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					                                                       NATIONAL ASSOCIATION OF POLICE ORGANIZATIONS
                                                           317 South Patrick Street ~ Alexandria, VA ~ 22314
                                                                            info@napo.org ~ www.napo.org
                                                                                           (800) 322 - NAPO




            STATE AND LOCAL LAW ENFORCEMENT GRANT FUNDING
                          COPS, Byrne-JAG, and Homeland Security Grants


BACKGROUND
On September 13, 1994, President Clinton signed into law the 'Violent Crime Control and Law Enforcement Act
of 1994.' This law authorized for six years the funding of grants to state and local jurisdictions to add 100,000
new officers to our streets and to promote community oriented policing throughout our cities. Additionally, the
Office of Community Oriented Policing Services (COPS) was established under the Department of Justice (DOJ)
to administer the program.

NAPO served as the leading law enforcement organization, working tirelessly with members of Congress and the
administration, to enact the COPS program. Since its inception, the COPS Office has been extremely successful
in implementing and carrying out its designated objectives. To date, the COPS Office has funded over 110,000
community police officers in 11,300 communities and countless resources, including enhanced crime fighting
technology, equipment, and the development of innovative partnerships with communities to fight crime.

COPS, together with the Local Law Enforcement Block Grant (LLEBG) Program and the Byrne Memorial Fund,
gave state and local law enforcement the necessary funding to truly assist their efforts to keep our nation’s
communities safe. However, on November 20, 2004, Congress agreed to President Bush’s proposal to combine
the Byrne Grant Program’s state formula and the LLEBG Program into a single program known as the Edward
Byrne Justice Assistance Grant (JAG); the separate Byrne discretionary grants were retained. The consequence
of this overhaul of the Byrne Memorial Fund and the LLEBG grant programs was a significant reduction in
funding, which was just part of the sharp decline in funding to these vital programs since fiscal year 2002.

In addition to fighting domestic crime, law enforcement is assuming more duties to protect America’s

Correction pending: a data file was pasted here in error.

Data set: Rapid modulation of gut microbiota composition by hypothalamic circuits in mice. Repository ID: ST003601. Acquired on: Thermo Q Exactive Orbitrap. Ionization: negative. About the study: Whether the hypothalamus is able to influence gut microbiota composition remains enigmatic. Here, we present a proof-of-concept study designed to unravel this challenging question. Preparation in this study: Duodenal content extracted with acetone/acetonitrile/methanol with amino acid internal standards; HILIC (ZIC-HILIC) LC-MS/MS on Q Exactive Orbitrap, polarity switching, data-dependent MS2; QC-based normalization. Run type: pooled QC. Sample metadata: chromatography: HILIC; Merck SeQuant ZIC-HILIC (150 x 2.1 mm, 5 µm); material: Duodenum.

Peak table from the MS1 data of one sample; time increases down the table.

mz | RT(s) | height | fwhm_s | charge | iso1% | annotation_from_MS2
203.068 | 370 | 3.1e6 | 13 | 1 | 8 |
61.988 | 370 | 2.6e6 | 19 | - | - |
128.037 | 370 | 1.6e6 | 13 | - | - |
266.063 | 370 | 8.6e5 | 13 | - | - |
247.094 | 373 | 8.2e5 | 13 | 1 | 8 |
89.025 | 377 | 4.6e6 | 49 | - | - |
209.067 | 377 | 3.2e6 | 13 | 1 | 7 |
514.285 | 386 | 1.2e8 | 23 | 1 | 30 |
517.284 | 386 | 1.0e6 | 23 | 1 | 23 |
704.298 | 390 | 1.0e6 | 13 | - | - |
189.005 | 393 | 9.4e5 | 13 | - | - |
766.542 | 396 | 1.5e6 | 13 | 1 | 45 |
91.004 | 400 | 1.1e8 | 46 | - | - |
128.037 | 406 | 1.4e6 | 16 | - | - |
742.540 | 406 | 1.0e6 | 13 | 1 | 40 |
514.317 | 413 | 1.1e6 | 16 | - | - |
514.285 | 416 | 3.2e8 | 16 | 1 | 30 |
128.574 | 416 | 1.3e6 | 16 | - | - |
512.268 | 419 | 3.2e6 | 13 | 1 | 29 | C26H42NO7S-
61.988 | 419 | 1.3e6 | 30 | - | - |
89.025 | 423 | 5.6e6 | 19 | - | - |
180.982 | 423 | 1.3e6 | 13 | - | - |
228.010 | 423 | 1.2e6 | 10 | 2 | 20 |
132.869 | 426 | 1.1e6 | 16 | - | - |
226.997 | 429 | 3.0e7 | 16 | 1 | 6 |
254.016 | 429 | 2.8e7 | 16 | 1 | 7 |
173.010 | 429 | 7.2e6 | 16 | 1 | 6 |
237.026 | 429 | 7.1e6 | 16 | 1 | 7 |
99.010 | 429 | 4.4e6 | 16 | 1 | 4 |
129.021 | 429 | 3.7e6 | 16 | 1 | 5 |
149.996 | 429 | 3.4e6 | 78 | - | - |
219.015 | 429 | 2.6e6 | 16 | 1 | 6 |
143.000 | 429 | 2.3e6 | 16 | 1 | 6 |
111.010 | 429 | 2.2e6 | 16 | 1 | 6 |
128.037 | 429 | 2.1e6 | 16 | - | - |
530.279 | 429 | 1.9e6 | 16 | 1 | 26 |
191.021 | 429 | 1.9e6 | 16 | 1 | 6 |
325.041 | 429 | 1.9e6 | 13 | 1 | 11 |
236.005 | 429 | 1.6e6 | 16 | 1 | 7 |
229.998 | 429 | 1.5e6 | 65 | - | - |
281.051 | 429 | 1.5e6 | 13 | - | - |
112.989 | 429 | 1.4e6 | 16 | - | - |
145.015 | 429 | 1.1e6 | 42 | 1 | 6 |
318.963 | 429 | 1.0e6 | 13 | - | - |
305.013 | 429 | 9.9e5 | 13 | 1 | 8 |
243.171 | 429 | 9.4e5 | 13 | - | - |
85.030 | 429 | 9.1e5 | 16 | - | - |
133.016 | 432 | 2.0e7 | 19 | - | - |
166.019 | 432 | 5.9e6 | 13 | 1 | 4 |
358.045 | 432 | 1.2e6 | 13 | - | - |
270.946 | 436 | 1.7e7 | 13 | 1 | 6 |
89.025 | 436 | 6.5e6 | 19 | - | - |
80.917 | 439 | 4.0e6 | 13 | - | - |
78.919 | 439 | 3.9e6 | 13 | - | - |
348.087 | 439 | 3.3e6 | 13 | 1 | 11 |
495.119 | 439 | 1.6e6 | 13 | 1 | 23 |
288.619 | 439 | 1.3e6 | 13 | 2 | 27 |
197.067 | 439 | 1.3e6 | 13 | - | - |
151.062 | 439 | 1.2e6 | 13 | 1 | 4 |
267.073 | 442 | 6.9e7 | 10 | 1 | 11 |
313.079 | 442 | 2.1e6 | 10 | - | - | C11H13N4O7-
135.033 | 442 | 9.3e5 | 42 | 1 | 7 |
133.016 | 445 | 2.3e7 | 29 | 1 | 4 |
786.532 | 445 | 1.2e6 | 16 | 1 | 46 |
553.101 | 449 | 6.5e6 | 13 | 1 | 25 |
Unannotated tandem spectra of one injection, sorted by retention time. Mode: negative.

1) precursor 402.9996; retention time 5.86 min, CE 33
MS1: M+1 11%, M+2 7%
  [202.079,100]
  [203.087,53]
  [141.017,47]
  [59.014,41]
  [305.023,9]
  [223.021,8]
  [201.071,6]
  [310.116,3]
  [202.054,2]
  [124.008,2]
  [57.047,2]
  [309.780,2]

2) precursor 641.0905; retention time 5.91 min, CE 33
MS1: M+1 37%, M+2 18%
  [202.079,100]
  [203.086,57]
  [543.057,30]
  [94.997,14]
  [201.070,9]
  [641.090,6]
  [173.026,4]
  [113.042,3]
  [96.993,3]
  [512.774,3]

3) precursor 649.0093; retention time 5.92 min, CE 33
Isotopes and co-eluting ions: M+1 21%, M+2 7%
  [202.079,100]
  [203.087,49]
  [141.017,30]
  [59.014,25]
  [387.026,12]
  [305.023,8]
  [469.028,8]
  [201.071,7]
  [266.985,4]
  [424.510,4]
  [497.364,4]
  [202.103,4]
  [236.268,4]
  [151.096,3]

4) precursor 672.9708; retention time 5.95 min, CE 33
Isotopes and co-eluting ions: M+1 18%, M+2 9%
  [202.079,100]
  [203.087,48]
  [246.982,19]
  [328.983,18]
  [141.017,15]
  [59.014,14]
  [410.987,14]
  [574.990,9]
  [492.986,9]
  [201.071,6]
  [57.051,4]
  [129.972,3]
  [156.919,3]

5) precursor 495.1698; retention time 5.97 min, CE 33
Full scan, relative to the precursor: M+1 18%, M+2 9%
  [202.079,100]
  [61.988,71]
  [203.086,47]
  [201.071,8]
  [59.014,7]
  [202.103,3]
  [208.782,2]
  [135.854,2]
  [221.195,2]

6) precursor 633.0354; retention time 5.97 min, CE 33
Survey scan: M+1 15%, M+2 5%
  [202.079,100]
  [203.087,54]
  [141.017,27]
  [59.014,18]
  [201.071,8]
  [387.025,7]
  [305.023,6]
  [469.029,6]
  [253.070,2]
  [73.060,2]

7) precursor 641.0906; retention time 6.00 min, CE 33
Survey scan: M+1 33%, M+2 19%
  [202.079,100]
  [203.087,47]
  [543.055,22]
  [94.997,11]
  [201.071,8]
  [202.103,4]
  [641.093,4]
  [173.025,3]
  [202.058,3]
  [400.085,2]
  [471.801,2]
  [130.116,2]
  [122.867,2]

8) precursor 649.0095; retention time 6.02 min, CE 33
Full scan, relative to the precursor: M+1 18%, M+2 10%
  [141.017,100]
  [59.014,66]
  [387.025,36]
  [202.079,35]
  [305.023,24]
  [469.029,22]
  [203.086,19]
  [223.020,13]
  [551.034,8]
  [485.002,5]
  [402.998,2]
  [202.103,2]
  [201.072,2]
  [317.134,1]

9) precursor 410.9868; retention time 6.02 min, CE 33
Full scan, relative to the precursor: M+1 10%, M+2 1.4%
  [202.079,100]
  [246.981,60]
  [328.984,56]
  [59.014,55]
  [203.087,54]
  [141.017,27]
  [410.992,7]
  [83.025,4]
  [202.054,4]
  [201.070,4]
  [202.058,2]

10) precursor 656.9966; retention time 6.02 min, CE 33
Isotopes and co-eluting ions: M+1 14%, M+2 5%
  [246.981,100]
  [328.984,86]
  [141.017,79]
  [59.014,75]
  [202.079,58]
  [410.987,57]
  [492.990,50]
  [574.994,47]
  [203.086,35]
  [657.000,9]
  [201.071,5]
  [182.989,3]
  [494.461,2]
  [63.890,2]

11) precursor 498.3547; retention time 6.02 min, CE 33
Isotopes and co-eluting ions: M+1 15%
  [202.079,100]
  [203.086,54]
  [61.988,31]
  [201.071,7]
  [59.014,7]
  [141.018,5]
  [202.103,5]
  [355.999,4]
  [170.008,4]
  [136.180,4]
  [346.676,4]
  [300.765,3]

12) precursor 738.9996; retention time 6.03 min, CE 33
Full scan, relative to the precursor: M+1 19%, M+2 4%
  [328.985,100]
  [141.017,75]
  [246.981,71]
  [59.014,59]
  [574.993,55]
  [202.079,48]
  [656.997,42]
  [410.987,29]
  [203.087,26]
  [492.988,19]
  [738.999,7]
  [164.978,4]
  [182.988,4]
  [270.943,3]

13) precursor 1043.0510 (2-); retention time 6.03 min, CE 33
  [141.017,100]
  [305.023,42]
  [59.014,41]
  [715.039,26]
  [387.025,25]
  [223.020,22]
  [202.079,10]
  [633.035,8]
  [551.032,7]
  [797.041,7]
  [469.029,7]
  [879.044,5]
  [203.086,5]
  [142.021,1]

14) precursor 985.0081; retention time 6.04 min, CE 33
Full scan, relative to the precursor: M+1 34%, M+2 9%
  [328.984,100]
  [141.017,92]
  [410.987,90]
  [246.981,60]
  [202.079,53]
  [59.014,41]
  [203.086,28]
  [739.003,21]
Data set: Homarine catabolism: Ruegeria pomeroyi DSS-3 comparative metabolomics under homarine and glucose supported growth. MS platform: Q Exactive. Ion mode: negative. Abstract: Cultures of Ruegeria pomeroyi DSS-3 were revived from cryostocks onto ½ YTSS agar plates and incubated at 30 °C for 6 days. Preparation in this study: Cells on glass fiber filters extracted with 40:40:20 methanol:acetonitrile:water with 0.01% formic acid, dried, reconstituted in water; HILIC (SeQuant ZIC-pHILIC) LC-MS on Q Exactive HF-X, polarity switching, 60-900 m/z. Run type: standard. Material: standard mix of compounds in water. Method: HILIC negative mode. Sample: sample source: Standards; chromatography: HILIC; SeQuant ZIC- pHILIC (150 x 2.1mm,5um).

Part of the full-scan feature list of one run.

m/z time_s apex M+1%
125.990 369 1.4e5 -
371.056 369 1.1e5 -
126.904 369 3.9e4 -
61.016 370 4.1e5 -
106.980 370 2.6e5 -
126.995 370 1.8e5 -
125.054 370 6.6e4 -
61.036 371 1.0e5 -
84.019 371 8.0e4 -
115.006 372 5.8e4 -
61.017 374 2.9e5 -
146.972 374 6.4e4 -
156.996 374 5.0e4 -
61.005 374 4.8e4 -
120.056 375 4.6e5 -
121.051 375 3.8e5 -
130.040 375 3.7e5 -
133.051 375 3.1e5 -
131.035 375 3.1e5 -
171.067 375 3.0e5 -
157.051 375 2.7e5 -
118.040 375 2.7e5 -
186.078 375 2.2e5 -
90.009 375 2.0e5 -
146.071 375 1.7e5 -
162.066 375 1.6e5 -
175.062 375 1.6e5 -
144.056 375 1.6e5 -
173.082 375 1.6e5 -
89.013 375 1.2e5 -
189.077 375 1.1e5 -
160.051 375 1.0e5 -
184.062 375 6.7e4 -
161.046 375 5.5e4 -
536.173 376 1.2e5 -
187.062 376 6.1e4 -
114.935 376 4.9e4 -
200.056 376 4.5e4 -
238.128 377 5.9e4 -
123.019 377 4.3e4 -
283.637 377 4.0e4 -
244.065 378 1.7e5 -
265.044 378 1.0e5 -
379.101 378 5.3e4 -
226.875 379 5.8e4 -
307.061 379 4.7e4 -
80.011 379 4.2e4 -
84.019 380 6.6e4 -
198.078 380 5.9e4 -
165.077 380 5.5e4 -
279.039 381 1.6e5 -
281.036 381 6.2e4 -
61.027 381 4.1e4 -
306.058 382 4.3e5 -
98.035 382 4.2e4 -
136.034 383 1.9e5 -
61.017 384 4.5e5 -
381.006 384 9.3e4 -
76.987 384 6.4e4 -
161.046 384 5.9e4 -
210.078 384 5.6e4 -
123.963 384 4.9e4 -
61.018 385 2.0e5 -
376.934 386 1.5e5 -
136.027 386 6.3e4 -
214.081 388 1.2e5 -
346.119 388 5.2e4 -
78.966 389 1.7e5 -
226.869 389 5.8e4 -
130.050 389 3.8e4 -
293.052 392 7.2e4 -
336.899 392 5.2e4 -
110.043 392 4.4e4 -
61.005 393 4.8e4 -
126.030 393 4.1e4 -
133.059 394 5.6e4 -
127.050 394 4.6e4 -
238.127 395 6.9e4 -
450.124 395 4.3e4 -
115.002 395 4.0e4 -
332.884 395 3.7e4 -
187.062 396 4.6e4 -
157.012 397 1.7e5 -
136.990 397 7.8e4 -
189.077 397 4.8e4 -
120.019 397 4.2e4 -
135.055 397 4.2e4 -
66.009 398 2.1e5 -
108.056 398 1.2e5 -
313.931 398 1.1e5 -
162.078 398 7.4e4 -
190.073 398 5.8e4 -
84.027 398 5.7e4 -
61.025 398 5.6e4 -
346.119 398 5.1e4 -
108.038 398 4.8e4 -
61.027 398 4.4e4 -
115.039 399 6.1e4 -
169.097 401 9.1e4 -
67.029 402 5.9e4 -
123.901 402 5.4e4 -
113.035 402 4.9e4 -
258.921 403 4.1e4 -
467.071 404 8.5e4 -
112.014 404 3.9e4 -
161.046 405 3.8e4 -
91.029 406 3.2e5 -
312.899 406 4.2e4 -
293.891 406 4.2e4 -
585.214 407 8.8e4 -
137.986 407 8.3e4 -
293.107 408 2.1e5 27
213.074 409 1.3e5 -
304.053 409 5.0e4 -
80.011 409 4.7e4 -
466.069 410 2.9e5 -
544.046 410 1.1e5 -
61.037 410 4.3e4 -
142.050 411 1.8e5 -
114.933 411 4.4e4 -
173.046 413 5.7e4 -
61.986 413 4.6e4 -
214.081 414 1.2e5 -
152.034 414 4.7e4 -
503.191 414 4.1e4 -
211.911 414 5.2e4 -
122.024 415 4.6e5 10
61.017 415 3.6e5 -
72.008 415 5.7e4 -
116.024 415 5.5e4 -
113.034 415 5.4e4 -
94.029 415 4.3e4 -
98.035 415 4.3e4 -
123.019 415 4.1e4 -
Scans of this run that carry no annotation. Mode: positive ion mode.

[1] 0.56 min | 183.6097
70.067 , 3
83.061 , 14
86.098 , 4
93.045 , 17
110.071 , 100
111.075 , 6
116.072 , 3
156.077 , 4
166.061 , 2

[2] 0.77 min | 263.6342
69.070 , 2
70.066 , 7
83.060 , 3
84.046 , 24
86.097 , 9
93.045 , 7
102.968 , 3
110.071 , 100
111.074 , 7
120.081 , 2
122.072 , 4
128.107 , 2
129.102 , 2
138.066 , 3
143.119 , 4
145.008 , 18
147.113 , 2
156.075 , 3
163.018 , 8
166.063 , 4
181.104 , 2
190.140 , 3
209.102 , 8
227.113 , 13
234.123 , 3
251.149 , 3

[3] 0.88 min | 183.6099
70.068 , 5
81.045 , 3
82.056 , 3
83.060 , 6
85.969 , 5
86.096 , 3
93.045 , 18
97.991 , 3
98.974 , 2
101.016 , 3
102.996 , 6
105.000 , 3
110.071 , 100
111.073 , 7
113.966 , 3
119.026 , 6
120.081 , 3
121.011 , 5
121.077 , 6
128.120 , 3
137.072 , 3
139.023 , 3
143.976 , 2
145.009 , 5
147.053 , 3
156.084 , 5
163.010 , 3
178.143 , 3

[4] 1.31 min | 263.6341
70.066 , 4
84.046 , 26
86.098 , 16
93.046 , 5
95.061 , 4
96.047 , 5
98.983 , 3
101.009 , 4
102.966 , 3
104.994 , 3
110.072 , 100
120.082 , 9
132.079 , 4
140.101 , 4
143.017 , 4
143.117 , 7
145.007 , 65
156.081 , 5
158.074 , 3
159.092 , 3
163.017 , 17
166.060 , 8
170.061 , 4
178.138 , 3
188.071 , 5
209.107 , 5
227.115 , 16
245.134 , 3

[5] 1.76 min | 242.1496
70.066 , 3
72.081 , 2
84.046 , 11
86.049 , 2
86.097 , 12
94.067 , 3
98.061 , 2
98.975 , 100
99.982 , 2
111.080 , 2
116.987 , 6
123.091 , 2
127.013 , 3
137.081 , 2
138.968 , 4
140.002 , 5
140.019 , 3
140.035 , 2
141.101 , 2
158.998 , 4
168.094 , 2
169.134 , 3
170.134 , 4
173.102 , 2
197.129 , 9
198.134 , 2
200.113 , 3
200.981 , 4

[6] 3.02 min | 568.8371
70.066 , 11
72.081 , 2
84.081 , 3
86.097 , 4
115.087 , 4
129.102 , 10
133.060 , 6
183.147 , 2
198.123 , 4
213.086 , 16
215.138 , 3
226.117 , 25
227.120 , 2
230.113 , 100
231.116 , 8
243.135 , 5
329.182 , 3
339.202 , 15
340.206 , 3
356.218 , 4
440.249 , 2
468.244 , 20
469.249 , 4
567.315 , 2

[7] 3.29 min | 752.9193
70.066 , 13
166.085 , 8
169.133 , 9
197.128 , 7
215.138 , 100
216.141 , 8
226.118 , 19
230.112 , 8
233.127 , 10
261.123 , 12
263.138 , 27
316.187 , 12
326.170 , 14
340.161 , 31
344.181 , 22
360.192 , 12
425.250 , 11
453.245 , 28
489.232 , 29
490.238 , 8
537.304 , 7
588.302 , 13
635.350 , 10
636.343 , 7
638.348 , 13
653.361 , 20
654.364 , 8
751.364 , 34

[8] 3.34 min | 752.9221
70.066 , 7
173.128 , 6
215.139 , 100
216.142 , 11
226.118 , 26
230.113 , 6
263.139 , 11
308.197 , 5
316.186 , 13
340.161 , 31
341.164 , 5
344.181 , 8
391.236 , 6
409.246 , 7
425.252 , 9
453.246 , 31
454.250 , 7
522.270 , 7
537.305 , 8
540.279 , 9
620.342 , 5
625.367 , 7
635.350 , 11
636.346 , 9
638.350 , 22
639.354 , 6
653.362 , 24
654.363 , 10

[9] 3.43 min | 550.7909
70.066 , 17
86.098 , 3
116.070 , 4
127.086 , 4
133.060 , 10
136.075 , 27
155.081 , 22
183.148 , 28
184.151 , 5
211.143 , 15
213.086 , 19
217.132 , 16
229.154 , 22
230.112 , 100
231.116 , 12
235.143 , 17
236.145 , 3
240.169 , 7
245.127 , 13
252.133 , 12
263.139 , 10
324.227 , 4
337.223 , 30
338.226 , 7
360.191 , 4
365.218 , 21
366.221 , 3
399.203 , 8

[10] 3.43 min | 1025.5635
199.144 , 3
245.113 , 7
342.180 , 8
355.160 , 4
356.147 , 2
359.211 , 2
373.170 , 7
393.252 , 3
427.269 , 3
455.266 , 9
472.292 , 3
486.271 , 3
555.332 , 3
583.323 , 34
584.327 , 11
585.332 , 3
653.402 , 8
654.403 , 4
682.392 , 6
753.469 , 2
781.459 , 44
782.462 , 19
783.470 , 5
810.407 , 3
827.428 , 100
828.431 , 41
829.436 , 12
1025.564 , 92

communities against terrorist threats. Law enforcement plays a large role in the mission of the Department of
Homeland Security (DHS) to lead the national effort to secure America by preventing and deterring terrorist
attacks and to protect against and respond to threats and hazards to the nation. Through three major grant
programs provided by DHS, the State Homeland Security Grant Program (SHSGP), the Law Enforcement
Terrorism Prevention Program (LETPP), and the Urban Area Security Initiative (UASI), state and local law
enforcement receive federal funds to better carry out this mission.

Since the beginning of the 108th Congress in January of 2003, NAPO has had to fight every fiscal year to get
Congress and the Administration to fund these vital grant programs. As of fiscal year 2007, the three primary
DHS grant programs have been slashed by almost 50% from fiscal year 2003, when these programs received
more than $3 billion in funding. Additionally, funding for DOJ grants has been scaled back by $1.8 billion since
2001. This steep reduction in funding has occurred despite the fact that state and local law enforcement continue
to assume more duties to protect communities against terrorist threats, continue to fight against drugs and
domestic crime, and endure pressing state budget constraints. More specifically, as of fiscal year 2007, COPS is
operating with less than half of the resources it had in 2001.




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RECENT LEGISLATIVE HISTORY
110th Congress (2007-2009)
   • S. 231, a bill to authorize the Edward Byrne Memorial Justice Assistance Grant program at FY 2006
       levels ($1.1 billion) through 2012. Introduced by Dianne Feinstein (D-CA) on January 9, 2007. On
       5/24/2007, the Senate passed S. 231 by unanimous consent.
   • S. 368, the “COPS Improvements Act of 2007.” Introduced by Joseph R. Biden, Jr. (D-DE) on January
       23, 2007. On 3/15/2007, S. 368 was approved by the Senate Judiciary Committee and placed on the
       Senate legislative calendar. As of 1/3/2008, it had the support of 42 co-sponsors.
   • H.R. 1700, House companion bill to S. 368. Introduced by Anthony D. Weiner (D-NY) on March 26,
       2007, and referred to the House Judiciary Committee. On 5/2/2004, H.R. 1700 was approved by the